Alcoholic Liver Cirrhosis – Kaitlyn Hitch, Megan Scherber, Alex Gelinas, Annie Alward

  Who? (Who gets it?)(population) : alcoholics, women are at greater risk What? (What is it?)(Pathophysiology) : It is the replacement of liver tissue with scar tissue around the portal areas When? (frequency, when, related to?)(presentations, SS): between the ages of 40-60, insidious onset and protractive course occurring over 30 years, presents with abdominal pain … Continue reading “Alcoholic Liver Cirrhosis – Kaitlyn Hitch, Megan Scherber, Alex Gelinas, Annie Alward”

 

Who? (Who gets it?)(population) : alcoholics, women are at greater risk

What? (What is it?)(Pathophysiology) : It is the replacement of liver tissue with scar tissue around the portal areas

When? (frequency, when, related to?)(presentations, SS): between the ages of 40-60, insidious onset and protractive course occurring over 30 years, presents with abdominal pain due to the recent rapid enlargement of the liver, the liver will then decrease in size because of the scar tissue, portal obstructions and ascites are late manifestions, indigestion, jaundice, peripheral edema due to overproduction of aldosterone, mental deterioration, vitamin deficiency and anemia, bacterial peritonitis and risk of infection, GI varices

Where? (systems affected) (organs involved): organs affected are the skin, spleen, GI tract, and liver

Why? (why does this occur) (risk factors): alcohol abuse because it causes necrosis of the liver cells

Medication of Choice: Gentamicin

Gentamicin is an aminogylcoside antibiotic that is excreted in the urine. When gentamicin is given for too long or at too high of a dose, progressive kidney failure occurs. Once the kidneys start failing, less gentamicin is excreted, increasing the concentration of the drug in the bloodstream, leading to more kidney damage. This is why … Continue reading “Medication of Choice: Gentamicin”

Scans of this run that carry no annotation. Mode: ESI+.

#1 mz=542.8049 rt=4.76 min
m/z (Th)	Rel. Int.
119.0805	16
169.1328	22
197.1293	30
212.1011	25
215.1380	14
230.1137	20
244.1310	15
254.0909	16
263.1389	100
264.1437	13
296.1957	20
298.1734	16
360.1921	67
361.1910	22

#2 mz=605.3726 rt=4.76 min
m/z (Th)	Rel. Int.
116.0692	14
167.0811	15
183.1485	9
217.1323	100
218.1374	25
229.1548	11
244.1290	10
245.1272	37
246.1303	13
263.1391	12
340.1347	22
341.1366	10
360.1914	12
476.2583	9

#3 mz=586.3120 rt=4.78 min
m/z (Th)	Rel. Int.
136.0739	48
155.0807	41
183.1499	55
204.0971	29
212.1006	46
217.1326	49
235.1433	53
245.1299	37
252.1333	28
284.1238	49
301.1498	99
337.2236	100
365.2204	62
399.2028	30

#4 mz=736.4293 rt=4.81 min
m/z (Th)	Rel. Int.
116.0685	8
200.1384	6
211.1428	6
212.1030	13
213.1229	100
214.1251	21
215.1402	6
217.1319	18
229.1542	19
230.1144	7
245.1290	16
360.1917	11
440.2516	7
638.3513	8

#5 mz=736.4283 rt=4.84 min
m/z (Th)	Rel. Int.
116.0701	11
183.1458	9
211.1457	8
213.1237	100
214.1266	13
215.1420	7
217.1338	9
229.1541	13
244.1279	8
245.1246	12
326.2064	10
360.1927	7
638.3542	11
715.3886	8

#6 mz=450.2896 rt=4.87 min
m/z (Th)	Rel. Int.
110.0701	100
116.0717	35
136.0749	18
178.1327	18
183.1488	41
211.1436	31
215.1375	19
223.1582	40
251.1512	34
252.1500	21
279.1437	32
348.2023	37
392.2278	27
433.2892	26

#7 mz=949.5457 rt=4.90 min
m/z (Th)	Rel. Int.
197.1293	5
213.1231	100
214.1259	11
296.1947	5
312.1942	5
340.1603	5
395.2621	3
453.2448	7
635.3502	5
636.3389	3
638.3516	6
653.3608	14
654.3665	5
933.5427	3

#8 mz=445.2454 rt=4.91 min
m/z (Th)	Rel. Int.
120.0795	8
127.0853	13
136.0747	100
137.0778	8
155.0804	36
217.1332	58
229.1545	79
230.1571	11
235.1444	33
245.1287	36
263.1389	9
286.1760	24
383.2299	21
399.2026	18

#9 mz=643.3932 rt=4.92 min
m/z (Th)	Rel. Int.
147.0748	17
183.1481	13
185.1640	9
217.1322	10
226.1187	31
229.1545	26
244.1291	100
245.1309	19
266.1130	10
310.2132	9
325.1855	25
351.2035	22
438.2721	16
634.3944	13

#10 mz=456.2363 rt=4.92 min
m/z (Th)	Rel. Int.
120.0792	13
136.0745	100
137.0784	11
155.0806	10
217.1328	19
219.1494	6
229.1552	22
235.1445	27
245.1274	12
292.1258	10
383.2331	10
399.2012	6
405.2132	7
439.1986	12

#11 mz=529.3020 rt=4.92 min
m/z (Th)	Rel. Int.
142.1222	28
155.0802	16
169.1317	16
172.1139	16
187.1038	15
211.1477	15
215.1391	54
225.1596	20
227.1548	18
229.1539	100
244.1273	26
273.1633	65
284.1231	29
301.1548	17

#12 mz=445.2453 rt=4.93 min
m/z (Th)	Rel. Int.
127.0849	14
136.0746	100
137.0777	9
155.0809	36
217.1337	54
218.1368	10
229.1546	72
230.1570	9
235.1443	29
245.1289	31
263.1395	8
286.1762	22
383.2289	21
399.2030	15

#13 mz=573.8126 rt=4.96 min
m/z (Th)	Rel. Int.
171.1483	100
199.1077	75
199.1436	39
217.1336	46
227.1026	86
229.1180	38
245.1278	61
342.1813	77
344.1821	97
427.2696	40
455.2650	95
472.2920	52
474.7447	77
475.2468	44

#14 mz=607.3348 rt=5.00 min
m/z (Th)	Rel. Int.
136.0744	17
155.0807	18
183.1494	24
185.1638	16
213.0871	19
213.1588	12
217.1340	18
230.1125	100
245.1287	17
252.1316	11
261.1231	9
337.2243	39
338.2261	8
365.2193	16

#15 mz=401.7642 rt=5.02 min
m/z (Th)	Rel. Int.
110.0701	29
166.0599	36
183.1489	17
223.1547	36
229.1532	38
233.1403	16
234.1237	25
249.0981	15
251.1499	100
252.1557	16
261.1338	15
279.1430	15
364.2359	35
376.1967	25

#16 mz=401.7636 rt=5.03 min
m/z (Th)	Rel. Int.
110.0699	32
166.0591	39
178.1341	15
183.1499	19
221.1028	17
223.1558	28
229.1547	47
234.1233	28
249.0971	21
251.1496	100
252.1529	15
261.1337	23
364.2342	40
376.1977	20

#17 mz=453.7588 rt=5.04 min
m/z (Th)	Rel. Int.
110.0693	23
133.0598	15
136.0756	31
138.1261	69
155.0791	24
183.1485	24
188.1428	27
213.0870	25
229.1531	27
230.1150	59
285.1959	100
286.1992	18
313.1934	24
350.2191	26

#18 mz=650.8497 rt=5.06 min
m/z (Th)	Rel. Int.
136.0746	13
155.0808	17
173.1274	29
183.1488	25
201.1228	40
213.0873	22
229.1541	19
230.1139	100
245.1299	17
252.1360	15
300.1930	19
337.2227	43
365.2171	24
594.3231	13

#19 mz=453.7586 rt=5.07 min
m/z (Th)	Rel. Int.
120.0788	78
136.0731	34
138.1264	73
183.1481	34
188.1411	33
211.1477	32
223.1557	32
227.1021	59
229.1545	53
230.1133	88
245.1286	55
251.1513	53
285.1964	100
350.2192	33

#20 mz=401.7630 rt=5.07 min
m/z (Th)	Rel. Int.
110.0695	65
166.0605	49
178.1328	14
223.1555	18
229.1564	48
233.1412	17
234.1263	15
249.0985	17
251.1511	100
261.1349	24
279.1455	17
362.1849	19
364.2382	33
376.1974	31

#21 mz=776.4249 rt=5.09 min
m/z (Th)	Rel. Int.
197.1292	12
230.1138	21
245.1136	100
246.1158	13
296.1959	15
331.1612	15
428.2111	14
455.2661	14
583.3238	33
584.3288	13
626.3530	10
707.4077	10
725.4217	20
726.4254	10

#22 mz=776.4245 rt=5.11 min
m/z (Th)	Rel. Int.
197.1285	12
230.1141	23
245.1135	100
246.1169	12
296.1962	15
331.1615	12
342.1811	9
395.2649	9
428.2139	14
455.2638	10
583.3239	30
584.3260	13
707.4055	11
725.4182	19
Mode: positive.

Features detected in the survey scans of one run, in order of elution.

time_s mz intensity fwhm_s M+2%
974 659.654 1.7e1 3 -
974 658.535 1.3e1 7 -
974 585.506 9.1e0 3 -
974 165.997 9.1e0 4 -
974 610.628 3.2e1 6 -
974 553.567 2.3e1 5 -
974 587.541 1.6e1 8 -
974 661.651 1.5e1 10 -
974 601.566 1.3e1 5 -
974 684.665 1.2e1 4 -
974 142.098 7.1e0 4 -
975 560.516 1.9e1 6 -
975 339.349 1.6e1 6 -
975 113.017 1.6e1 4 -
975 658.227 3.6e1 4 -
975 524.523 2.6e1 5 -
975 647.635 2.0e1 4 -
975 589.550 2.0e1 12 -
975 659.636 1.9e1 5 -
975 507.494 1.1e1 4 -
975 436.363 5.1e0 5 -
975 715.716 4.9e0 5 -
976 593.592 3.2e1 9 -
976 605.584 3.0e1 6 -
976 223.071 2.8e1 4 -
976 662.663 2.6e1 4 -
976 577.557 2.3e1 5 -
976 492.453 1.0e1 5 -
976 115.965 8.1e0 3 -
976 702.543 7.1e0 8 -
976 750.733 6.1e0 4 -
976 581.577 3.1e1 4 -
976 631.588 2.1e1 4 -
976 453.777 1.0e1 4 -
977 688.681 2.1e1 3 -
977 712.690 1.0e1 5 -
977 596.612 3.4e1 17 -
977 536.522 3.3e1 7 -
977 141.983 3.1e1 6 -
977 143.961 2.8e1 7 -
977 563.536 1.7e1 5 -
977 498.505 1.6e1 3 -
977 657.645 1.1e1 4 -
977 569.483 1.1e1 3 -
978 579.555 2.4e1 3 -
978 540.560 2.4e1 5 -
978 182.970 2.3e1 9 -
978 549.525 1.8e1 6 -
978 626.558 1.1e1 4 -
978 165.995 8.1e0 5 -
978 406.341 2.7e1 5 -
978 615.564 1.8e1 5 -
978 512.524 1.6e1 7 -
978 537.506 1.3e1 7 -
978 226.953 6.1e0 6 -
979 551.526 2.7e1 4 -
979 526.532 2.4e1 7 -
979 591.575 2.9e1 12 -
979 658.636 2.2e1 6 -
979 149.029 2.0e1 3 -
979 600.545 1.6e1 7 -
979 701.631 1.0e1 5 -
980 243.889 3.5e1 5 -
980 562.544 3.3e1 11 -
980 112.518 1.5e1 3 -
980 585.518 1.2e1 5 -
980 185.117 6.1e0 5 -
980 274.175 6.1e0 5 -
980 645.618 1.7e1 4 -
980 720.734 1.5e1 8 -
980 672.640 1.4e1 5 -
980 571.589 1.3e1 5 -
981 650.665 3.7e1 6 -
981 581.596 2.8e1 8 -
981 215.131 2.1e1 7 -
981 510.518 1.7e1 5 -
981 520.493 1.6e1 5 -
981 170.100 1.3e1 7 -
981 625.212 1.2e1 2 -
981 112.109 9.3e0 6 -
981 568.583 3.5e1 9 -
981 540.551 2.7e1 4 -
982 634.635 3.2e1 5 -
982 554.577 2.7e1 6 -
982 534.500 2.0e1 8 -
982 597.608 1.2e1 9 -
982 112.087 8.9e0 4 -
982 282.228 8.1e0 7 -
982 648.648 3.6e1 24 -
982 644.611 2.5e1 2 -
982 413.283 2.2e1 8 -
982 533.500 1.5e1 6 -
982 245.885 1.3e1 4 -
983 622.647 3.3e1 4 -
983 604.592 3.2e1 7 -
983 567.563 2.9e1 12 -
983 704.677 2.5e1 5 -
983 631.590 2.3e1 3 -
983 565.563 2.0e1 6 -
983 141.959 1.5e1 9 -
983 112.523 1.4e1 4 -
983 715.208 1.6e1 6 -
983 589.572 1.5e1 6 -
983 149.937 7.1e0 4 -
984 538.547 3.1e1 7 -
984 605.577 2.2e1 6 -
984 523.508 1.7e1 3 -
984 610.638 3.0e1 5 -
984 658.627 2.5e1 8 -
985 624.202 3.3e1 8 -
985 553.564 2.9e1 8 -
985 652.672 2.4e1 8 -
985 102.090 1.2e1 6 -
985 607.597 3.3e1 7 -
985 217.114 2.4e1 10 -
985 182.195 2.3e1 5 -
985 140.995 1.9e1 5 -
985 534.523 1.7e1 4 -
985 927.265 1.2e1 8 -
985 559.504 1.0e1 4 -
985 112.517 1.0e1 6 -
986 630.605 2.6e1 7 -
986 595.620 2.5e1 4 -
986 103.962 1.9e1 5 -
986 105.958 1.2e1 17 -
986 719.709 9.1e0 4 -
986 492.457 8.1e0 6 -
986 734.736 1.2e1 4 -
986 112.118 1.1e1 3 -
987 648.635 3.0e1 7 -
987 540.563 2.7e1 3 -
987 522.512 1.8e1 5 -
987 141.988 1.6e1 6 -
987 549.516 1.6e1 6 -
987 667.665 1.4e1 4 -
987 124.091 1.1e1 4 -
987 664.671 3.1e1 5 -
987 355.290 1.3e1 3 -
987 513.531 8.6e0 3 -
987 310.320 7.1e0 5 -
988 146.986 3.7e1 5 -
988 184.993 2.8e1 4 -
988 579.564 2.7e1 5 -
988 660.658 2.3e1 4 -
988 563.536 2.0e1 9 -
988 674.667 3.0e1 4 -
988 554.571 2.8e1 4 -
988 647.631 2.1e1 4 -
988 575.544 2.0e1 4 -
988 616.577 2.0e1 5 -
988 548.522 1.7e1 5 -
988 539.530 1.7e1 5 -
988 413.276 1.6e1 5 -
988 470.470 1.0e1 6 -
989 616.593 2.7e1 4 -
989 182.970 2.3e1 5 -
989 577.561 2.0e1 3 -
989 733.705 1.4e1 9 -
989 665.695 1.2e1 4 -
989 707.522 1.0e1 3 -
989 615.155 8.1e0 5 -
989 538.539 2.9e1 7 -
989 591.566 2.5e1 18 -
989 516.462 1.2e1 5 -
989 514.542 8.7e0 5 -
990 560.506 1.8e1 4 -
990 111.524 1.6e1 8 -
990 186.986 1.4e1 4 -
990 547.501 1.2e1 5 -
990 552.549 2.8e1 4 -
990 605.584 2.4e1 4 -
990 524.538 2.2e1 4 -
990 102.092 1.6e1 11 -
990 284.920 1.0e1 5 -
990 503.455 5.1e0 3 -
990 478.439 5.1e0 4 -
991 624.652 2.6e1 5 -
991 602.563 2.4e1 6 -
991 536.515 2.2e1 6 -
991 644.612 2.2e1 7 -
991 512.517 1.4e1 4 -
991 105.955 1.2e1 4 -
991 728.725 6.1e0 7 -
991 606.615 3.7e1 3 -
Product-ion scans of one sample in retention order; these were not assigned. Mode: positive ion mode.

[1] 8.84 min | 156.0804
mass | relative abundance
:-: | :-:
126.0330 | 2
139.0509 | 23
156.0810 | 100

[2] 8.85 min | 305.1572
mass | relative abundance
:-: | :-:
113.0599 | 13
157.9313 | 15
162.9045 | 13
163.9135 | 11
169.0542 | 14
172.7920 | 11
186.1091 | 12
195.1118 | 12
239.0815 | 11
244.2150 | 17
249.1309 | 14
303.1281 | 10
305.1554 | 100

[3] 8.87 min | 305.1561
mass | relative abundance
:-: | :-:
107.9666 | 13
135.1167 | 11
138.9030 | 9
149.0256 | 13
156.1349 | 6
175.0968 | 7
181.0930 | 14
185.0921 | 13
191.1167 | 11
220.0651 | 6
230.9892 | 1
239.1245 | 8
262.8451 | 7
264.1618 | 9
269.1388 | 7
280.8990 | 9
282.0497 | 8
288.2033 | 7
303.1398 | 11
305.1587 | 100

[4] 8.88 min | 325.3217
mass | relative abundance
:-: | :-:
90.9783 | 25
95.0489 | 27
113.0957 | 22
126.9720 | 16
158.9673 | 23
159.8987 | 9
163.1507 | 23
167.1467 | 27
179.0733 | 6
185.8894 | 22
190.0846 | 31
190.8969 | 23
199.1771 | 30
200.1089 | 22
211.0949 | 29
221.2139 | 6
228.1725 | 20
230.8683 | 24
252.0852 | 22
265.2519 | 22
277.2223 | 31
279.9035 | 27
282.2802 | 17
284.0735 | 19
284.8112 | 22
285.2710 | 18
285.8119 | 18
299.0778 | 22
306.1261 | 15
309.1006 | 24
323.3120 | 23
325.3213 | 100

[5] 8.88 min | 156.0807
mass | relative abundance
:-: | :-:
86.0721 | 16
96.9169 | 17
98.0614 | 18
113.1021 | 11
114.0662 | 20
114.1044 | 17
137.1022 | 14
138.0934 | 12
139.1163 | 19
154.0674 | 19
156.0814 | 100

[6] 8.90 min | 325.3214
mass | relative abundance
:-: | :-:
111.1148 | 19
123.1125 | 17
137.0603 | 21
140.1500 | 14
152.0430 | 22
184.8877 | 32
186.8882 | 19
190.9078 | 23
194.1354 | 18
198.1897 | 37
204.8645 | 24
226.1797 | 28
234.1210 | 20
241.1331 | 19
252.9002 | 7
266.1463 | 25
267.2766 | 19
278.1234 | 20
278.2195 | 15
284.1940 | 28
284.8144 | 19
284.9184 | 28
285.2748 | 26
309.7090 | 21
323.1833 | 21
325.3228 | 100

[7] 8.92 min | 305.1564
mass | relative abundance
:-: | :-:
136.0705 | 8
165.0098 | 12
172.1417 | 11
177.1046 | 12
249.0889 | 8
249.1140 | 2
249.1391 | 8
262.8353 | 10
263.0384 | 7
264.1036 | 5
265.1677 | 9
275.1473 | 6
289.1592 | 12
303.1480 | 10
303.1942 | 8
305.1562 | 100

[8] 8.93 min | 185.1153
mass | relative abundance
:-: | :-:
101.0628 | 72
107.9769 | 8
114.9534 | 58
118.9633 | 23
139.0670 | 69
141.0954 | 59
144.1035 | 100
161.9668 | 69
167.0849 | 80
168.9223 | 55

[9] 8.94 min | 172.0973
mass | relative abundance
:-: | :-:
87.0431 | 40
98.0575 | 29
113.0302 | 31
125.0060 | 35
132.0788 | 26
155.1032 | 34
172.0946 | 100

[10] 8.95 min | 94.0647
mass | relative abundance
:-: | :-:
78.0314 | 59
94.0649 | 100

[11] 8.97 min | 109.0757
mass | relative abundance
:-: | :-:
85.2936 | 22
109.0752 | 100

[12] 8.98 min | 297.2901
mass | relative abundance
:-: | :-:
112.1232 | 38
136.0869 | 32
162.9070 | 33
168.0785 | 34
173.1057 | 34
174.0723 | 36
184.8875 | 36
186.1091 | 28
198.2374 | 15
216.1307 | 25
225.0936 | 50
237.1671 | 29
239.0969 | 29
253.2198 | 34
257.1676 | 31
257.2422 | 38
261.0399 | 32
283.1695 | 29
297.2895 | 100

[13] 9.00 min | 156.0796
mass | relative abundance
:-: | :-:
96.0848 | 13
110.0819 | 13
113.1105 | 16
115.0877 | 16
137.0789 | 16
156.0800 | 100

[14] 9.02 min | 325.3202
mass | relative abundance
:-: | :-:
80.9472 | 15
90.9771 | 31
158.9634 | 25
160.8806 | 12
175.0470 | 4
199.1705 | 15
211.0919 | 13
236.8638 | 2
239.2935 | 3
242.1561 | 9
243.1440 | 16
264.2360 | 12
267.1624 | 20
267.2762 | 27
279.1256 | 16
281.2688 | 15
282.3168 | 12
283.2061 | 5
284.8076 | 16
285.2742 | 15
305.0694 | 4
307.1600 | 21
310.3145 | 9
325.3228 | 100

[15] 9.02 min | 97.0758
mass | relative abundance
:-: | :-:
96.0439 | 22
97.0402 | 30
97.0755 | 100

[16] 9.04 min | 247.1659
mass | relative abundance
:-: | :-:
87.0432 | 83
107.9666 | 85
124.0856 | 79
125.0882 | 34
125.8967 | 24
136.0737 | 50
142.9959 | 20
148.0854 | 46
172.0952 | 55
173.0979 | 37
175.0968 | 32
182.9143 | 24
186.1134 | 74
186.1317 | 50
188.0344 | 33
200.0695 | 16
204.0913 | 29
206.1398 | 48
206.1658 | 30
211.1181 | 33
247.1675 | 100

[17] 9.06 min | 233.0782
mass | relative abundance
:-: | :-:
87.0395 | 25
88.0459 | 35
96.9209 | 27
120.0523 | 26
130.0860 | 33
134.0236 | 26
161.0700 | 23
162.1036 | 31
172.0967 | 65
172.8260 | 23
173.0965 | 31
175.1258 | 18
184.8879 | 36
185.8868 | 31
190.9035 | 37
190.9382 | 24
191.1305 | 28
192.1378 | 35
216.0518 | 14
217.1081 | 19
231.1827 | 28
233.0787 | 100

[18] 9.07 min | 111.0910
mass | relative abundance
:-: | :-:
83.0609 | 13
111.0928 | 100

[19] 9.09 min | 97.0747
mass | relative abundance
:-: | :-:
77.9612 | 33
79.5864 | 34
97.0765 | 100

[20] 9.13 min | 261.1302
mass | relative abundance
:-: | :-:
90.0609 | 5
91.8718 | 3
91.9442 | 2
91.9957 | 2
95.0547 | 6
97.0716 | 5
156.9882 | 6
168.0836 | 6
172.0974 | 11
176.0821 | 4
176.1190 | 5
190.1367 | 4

Gentamicin is an aminogylcoside antibiotic that is excreted in the urine. When gentamicin is given for too long or at too high of a dose, progressive kidney failure occurs. Once the kidneys start failing, less gentamicin is excreted, increasing the concentration of the drug in the bloodstream, leading to more kidney damage. This is why the dose should be adjusted or discontinued immediately after signs and symptoms of nephrotoxicity. Kidney failure from gentamicin is often reversible.

Nursing Considerations: Patients with renal failure taking gentamicin should have their doses adjusted and should have their blood levels monitored such as peaks and troughs for nephrotoxicity. Their initial dose may be 2 mg/kg and then their subsequent doses/intervals would be based on their blood levels and assessment. As a nurse we want to monitor I&O’s, daily weight, and assess hydration status. We also want to monitor for signs of infection and toxicity/overdose. Monitoring labs for renal function is extremely important and would be by urinalysis, specific gravity, BUN, creatine, CCr. Also make sure to teach the patient about the signs of toxicity and want to look for.

Introduction

My Favorite Lab Value: Sodium (135-145)
My Least Favorite Lab Value: Creatine (0.6-1.2)

img_7143My Favorite Lab Value: Sodium (135-145)

My Least Favorite Lab Value: Creatine (0.6-1.2)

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